FRANKFORT, Ky., April 27, 2018 – Lincoln/Pulaski/Rockcastle Circuit Court Judge David A. Tapp and Pulaski County Drug Court staff and team members recently spent a day educating a Virginia judge and drug court team about medication-assisted treatment. The Eastern Kentucky program is serving as a model for the VERITAS Adult Drug Treatment Court as the Bristol, Va., program moves toward offering MAT for participants with opioid addiction.
“With the continued rise in overdose fatalities and the tremendous economic cost to taxpayers, courts need to be involved in expanding meaningful access to treatment to opioid users,” Judge Tapp said. “It’s always an honor to assist other stakeholders in implementing effective strategies in their communities. We’re happy to have the opportunity to work with the Virginia team.”
VERITAS, which is grant funded by the Substance Abuse and Mental Health Services Administration, has been awarded a $50,000 grant from the Virginia General Assembly to institute MAT with Vivitrol as part of its program. VERITAS Judge Sage B. Johnson, who is a circuit judge for Virginia’s 28th Judicial Circuit, selected the Pulaski County Drug Court program as his team’s technical assistance site. Judge Tapp was the first Drug Court judge in Kentucky to use MAT and began offering Vivitrol in 2014 to wean participants off opioids. Drug Court programs in 20 counties now use MAT.
Judge Johnson, six VERITAS staff/team members and a SAMHSA representative met with Judge Tapp, local Drug Court supervisor Ashley Laxton and Drug Court team members April 19 in Somerset. The group observed a Drug Court staff meeting, Drug Court hearings, and Vivitrol shot administration. They also participated in a question and answer session with Drug Court participants, doctors and other officials involved with administering MAT, including representatives of the Department of Corrections, the Pulaski County Detention Center, the Eastern Pulaski Rural Health Clinic and a pharmaceutical company.
“We very much appreciate Judge Tapp and the Drug Court team for allowing us to observe their process and learn from them,” Judge Johnson said. “They run an outstanding drug court program and we look forward to implementing many of the suggestions they provided. The commonwealth of Kentucky should consider itself fortunate to have such a wonderful program.”
The Virginia group also observed hearings for individuals in the SMART program, which is similar to the Drug Court program and designed to help probationers with a high risk of reoffending to modify their behavior. The Administrative Office of the Courts and the Department of Corrections administer SMART, which stands for Supervision, Monitoring, Accountability, Responsibility and Treatment. SMART participants may also take part in MAT.
About Kentucky Drug Court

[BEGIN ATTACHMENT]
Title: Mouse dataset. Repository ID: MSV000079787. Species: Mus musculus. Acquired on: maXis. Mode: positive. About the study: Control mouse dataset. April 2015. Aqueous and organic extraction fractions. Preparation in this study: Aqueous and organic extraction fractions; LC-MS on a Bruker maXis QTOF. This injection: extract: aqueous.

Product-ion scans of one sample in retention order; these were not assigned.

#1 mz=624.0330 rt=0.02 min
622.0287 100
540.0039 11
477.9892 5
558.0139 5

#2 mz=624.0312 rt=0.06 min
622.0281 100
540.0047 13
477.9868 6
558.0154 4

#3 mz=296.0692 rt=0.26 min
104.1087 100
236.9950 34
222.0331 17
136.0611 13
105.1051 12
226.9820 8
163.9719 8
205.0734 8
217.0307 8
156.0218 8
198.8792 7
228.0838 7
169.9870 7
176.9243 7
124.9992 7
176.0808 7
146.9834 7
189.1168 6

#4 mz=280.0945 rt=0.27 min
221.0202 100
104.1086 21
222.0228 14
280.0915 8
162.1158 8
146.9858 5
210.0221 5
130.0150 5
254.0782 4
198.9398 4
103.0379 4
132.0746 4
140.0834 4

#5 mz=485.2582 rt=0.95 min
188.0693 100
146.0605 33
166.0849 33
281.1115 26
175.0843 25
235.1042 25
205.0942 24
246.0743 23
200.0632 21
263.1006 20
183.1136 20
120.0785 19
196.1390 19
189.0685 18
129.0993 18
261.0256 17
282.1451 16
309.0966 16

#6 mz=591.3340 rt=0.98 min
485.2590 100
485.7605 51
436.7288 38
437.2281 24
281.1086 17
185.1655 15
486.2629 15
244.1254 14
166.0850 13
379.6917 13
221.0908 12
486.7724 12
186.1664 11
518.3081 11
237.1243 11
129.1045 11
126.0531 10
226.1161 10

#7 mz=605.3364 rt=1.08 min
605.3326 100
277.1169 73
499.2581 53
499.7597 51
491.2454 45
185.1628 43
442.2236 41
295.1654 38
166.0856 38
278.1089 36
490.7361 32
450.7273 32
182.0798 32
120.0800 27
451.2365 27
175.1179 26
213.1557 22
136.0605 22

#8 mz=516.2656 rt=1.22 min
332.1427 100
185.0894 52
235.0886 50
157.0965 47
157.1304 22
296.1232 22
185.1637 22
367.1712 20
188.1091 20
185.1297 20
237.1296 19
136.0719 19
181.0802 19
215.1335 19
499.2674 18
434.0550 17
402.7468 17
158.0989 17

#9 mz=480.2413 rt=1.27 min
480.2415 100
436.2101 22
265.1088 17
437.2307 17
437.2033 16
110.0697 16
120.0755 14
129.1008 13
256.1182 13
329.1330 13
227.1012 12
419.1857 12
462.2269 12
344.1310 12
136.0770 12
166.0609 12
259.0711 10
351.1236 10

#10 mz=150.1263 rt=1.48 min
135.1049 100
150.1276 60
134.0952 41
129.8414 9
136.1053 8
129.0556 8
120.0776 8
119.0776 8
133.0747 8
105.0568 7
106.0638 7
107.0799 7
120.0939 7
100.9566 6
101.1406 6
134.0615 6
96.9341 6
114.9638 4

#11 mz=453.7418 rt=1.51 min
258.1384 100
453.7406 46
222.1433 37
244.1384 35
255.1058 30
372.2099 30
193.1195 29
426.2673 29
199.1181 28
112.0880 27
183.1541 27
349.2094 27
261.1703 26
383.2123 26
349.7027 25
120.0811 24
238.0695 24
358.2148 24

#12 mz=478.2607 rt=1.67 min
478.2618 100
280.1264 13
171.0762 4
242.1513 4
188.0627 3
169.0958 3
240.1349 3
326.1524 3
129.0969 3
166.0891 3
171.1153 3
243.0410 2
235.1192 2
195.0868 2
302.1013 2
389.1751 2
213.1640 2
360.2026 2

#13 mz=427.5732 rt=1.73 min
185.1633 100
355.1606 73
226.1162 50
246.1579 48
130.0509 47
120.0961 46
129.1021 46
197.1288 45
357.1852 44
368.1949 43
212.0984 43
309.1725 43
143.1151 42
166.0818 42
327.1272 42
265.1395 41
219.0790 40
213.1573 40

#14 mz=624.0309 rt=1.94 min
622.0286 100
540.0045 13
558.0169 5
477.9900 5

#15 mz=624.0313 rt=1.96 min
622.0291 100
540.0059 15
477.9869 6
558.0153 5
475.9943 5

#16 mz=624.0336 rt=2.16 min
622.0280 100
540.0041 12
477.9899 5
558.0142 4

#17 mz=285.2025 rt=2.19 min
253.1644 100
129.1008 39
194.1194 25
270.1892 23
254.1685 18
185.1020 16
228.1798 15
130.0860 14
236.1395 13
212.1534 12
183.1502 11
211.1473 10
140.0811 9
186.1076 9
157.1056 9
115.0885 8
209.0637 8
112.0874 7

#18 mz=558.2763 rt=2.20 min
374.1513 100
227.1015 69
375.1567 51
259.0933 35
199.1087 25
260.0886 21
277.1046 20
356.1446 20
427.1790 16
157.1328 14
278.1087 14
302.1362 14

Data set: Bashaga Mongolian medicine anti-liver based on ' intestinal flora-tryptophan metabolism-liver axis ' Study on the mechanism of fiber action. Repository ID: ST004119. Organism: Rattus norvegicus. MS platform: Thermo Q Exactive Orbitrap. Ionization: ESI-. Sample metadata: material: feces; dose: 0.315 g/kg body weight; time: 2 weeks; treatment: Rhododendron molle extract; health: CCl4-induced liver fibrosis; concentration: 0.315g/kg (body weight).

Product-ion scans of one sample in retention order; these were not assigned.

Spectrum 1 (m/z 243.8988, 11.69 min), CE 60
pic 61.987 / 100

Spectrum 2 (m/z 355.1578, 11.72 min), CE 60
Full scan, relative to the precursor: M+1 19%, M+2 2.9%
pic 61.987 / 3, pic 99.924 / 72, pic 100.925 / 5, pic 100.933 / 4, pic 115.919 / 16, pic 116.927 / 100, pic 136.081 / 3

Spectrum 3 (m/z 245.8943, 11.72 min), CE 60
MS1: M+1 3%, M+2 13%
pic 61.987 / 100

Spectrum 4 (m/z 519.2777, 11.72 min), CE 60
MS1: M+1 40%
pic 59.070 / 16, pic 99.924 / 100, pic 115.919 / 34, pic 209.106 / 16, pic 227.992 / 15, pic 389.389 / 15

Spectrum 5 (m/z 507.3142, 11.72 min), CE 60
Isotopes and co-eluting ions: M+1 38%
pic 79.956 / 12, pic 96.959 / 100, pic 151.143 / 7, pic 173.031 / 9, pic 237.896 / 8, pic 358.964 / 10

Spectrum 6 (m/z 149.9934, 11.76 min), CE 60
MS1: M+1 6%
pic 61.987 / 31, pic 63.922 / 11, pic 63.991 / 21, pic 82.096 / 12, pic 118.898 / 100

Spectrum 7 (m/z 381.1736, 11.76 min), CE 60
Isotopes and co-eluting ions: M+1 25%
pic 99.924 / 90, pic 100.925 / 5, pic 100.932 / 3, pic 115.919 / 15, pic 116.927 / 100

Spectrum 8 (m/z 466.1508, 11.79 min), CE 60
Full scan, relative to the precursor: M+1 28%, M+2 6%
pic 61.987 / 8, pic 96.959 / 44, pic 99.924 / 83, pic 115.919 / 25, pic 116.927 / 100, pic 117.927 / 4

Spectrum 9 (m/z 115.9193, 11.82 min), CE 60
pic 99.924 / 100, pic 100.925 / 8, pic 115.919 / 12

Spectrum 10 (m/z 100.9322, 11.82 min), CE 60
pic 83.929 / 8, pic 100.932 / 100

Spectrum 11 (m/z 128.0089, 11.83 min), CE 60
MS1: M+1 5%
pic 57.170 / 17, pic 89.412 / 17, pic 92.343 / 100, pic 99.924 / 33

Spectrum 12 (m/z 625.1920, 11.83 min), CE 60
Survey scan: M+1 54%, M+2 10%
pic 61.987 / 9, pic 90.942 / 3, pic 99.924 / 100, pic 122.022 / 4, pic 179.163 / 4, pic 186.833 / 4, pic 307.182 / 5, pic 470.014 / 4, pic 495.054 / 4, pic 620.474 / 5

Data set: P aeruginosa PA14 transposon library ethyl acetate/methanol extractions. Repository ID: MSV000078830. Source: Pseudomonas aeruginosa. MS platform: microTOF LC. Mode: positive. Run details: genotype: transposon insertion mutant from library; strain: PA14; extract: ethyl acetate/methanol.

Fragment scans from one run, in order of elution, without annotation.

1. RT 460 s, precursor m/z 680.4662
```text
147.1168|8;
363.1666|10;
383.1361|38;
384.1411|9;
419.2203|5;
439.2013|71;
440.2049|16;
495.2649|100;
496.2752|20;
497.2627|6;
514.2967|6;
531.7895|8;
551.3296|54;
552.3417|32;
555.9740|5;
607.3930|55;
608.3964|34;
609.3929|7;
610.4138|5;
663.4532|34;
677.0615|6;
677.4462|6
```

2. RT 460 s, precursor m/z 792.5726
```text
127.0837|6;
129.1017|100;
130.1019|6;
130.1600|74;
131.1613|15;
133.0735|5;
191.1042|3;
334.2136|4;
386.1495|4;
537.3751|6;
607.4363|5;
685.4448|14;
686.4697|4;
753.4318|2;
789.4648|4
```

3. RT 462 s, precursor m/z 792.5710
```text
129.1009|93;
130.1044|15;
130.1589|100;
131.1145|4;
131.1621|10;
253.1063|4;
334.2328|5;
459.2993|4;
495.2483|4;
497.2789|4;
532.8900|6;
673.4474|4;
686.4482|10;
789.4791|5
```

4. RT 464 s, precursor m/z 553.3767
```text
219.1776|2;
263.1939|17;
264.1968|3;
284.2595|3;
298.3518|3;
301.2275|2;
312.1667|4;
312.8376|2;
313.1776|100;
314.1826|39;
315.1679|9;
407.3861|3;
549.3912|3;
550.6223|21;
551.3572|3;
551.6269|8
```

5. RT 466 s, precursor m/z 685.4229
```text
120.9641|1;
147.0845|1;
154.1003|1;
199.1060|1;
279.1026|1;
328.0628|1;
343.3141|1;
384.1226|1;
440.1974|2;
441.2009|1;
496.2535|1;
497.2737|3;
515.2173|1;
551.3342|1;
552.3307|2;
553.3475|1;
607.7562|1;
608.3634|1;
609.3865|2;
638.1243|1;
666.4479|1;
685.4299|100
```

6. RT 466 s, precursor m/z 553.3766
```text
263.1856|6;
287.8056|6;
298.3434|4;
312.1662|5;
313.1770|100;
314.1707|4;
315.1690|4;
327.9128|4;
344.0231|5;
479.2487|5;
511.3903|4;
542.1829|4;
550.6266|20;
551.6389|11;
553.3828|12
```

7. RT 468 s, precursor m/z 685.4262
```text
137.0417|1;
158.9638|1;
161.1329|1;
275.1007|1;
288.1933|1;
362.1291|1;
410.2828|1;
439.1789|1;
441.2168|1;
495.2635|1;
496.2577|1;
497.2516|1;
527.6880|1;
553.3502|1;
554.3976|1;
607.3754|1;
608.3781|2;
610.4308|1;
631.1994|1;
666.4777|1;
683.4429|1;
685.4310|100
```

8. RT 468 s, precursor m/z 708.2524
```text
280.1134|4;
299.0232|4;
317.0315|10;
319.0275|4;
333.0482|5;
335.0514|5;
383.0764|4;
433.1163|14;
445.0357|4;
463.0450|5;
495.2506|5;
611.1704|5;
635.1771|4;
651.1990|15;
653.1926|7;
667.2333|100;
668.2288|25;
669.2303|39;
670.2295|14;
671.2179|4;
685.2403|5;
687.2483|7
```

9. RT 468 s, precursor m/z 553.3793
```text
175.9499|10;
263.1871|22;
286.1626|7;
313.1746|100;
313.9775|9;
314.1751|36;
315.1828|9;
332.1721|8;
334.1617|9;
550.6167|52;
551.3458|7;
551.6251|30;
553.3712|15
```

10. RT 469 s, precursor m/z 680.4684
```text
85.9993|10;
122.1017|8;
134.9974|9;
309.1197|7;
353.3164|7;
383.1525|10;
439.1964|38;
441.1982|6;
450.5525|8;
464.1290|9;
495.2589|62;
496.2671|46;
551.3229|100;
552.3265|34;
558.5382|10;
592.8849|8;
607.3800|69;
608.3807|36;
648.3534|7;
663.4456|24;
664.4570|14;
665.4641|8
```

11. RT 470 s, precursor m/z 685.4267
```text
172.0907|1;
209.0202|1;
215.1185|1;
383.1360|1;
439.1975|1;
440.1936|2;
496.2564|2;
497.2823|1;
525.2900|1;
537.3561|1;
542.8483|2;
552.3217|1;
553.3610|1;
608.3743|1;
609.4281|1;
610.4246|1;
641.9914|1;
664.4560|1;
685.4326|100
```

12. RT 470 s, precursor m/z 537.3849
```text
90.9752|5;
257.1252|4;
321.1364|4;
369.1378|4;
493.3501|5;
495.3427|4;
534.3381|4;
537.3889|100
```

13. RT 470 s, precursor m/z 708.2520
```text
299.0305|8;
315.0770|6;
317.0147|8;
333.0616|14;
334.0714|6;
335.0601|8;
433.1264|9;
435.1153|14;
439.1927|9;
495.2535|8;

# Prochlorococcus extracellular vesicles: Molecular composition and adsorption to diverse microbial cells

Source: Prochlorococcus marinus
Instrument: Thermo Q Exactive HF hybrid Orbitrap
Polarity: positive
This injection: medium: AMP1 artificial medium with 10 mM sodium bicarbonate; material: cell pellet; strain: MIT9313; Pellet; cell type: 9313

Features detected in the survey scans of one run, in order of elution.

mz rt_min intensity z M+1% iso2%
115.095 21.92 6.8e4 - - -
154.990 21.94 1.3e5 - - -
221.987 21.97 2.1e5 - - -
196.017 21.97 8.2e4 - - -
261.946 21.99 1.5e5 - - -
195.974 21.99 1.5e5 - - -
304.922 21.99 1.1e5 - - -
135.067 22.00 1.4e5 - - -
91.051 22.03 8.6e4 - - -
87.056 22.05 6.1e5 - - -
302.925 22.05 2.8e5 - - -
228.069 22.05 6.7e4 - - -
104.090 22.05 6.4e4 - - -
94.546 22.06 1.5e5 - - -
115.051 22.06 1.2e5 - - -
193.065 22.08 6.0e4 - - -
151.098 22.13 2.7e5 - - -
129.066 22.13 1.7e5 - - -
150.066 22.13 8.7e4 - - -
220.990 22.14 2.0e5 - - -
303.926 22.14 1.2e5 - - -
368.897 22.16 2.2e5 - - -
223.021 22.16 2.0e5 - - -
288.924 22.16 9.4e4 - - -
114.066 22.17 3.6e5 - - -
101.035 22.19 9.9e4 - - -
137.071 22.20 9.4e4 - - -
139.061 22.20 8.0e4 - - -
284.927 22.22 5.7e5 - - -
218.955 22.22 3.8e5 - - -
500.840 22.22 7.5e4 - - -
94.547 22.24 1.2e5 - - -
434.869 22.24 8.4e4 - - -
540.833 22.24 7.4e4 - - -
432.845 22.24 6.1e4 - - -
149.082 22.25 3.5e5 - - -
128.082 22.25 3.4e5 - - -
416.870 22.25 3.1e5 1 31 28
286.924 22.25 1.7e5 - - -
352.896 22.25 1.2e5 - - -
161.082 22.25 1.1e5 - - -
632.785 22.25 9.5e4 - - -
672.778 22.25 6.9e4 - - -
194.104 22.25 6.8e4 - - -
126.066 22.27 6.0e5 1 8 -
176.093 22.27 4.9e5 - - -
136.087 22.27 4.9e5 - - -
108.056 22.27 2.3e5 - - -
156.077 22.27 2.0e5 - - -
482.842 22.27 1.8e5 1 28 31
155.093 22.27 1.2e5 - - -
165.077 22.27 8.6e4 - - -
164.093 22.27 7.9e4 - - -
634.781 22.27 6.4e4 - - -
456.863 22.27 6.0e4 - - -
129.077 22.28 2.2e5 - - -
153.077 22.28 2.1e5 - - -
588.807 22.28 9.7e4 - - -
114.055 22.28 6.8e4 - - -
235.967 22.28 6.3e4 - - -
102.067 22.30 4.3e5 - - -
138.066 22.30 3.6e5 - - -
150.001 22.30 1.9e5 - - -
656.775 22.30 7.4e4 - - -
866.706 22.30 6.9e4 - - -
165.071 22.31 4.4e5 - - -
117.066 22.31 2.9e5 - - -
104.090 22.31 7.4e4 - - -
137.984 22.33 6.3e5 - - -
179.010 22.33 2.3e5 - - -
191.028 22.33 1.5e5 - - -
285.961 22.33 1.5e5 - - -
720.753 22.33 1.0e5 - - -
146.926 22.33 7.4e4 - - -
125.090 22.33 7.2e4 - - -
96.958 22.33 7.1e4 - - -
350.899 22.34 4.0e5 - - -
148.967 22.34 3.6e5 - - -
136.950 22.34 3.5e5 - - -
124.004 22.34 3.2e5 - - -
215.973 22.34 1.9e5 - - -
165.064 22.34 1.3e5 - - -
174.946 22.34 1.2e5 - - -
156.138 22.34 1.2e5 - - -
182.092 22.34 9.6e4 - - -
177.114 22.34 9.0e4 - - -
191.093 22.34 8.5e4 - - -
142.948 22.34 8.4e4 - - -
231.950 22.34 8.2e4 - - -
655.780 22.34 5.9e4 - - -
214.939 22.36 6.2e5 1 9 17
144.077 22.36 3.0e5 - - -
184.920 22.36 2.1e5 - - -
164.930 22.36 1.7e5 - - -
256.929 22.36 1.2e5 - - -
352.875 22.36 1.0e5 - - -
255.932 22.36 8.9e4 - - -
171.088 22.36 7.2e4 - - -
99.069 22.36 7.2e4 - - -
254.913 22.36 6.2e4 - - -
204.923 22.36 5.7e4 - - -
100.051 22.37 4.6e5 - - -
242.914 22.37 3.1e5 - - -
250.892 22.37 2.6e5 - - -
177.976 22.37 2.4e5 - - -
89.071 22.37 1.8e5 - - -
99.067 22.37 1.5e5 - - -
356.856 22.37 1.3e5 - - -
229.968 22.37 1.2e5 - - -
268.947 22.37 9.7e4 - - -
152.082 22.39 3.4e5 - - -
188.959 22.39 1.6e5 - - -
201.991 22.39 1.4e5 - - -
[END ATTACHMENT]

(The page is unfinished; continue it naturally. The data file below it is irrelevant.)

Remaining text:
Kentucky Drug Court is part of the court system’s Department of Specialty Courts, which is overseen by the AOC in Frankfort. In addition to Drug Court, the department includes DUI Court, Mental Health Court and Veterans Treatment Court programs. Collectively referred to as Specialty Courts, these programs are similarly structured and supervised and have the same goal — to give eligible participants the opportunity to make positive changes in their lives. The programs all provide oversight by a judge, case management, treatment and drug testing.
Drug Court provides court-supervised treatment as an alternative to incarceration. The program’s success can be measured in the number of lives changed and the cost savings to Kentucky taxpayers. For every $1 spent on Drug Court graduates, the state saves $2.72 on what it would have spent on incarcerating these individuals.
The program has helped reduce illicit drug use and related criminal activity and lowered rearrest, reconviction and reincarceration rates. It has increased payments of delinquent child support and improved employment rates. As of June 2017, 8,593 individuals had graduated from Drug Court programs statewide and participants had paid $6.2 million in child support and $6.7 million in court obligations, including restitution and fines.
Drug Court coordinates the efforts of the judiciary, prosecution, defense bar, probation, law enforcement, mental health, social services and treatment communities to actively intervene and break the cycle of substance abuse, addiction and crime. The program consists of three phases that last at least one year and are followed by aftercare. Drug Court staff and participants work together to develop individual program plans with specific responsibilities and goals with timetables. Plans include group, family and individual counseling; frequent and random urine testing; education and vocational training; scheduled payments of restitution, child support and court fees; and health and community activities. Participants report directly to their Drug Court judge, who rewards progress and sanctions noncompliance.
When participants successfully complete the program, charges may be dismissed through diversion, or conditional discharge may be granted through probation. Judges who participate in Drug Court volunteer their time to the program.
Administrative Office of the Courts
The AOC is the operations arm for the state court system and supports the activities of nearly 3,300 court system employees and 404 elected justices, judges and circuit court clerks. As the fiscal agent for the state court system, the AOC also executes the Judicial Branch budget.